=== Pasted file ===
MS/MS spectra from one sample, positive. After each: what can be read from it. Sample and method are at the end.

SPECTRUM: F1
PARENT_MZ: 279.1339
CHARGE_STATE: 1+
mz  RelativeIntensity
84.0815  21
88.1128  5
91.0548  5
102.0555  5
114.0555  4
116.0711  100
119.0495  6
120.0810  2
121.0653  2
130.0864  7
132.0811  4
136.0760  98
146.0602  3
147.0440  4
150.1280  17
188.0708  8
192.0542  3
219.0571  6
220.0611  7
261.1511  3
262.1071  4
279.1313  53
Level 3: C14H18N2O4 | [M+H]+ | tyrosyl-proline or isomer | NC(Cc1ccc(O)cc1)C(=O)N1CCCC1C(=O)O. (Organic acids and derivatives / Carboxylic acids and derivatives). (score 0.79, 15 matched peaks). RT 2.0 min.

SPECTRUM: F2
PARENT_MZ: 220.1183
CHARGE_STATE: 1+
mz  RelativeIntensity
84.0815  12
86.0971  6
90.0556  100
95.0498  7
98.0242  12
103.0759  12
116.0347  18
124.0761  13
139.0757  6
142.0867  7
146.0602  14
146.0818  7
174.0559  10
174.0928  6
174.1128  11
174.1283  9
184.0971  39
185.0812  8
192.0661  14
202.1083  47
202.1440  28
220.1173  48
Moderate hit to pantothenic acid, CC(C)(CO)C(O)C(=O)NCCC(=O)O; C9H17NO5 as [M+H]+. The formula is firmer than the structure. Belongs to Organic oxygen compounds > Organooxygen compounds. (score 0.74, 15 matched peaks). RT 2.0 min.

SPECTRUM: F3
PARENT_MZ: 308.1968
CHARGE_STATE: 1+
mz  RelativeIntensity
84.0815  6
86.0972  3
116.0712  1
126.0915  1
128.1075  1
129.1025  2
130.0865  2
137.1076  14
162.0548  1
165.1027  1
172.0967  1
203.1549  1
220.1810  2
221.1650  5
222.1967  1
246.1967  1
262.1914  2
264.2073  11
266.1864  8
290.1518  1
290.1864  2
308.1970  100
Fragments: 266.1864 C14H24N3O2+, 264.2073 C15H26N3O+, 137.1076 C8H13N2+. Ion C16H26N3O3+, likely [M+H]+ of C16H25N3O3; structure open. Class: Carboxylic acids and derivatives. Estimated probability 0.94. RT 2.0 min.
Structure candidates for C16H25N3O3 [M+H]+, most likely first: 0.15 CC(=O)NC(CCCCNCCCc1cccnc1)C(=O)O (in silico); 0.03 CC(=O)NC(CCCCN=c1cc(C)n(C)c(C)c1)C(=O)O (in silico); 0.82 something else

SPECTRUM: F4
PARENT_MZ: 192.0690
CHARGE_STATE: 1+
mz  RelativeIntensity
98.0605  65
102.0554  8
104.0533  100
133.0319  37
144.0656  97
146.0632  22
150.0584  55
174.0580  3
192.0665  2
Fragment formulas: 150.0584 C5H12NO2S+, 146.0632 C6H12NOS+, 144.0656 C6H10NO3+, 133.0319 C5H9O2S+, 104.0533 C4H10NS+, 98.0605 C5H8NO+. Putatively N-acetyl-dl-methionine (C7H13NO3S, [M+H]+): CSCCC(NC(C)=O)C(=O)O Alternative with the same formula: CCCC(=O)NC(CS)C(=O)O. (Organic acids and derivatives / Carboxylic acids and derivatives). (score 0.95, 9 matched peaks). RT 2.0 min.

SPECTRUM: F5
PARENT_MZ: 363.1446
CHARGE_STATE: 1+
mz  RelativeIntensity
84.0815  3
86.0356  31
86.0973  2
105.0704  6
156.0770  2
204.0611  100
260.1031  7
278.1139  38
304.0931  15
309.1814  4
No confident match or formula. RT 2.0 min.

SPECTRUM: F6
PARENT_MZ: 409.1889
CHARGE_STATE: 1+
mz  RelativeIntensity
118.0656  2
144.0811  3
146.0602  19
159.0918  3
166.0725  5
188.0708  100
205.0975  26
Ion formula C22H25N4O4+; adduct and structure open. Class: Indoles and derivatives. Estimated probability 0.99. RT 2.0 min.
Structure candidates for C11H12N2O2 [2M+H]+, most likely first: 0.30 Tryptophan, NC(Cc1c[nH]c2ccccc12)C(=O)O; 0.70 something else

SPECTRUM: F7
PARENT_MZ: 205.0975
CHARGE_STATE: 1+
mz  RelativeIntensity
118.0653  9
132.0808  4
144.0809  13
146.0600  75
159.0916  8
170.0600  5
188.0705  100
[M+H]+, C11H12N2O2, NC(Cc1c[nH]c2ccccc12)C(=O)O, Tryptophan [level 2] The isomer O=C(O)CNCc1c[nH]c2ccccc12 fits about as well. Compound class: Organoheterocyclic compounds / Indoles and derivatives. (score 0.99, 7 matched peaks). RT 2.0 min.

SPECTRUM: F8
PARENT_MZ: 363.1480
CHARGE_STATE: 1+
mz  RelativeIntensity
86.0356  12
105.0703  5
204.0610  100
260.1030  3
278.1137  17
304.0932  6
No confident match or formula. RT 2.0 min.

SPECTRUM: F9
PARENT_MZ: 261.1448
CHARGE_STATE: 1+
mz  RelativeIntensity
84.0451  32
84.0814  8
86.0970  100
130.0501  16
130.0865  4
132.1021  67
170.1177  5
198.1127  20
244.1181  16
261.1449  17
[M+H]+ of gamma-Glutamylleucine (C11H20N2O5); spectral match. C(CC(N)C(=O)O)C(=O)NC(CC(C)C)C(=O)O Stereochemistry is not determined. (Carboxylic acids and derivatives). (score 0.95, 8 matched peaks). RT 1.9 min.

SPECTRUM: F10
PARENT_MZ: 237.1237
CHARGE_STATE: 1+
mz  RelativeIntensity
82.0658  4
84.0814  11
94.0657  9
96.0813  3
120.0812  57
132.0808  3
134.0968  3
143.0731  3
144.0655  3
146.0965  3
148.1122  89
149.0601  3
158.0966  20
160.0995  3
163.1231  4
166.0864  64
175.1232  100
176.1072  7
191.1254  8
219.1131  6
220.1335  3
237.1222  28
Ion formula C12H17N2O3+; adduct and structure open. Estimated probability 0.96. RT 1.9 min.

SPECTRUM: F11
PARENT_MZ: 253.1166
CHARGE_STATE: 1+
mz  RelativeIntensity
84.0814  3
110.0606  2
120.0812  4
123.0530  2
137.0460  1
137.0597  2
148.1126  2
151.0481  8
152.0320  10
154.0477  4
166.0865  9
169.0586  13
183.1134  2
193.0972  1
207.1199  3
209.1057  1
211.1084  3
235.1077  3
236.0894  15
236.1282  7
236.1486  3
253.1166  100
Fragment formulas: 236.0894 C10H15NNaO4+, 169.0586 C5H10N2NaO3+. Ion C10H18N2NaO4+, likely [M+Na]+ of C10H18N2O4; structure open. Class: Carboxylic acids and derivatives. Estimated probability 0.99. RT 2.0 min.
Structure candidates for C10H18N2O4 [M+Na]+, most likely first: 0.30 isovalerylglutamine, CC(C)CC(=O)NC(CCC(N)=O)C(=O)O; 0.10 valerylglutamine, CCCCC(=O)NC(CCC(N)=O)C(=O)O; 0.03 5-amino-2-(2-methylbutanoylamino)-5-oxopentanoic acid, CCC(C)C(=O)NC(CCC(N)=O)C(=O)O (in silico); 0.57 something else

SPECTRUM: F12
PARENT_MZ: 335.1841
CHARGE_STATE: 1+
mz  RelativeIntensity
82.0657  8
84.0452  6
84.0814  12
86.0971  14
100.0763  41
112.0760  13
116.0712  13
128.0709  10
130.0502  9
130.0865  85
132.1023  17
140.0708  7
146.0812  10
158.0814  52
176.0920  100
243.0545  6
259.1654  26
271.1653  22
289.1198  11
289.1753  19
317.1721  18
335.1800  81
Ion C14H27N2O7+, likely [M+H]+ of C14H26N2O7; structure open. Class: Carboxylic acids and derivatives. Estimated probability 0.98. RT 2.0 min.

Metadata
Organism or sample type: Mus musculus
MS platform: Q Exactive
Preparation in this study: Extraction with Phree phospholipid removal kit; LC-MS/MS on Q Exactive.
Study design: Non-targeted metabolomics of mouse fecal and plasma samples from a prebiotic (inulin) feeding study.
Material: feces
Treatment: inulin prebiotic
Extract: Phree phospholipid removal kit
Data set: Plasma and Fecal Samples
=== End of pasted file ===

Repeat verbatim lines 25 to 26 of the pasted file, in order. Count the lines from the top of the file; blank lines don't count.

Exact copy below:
261.1511  3
262.1071  4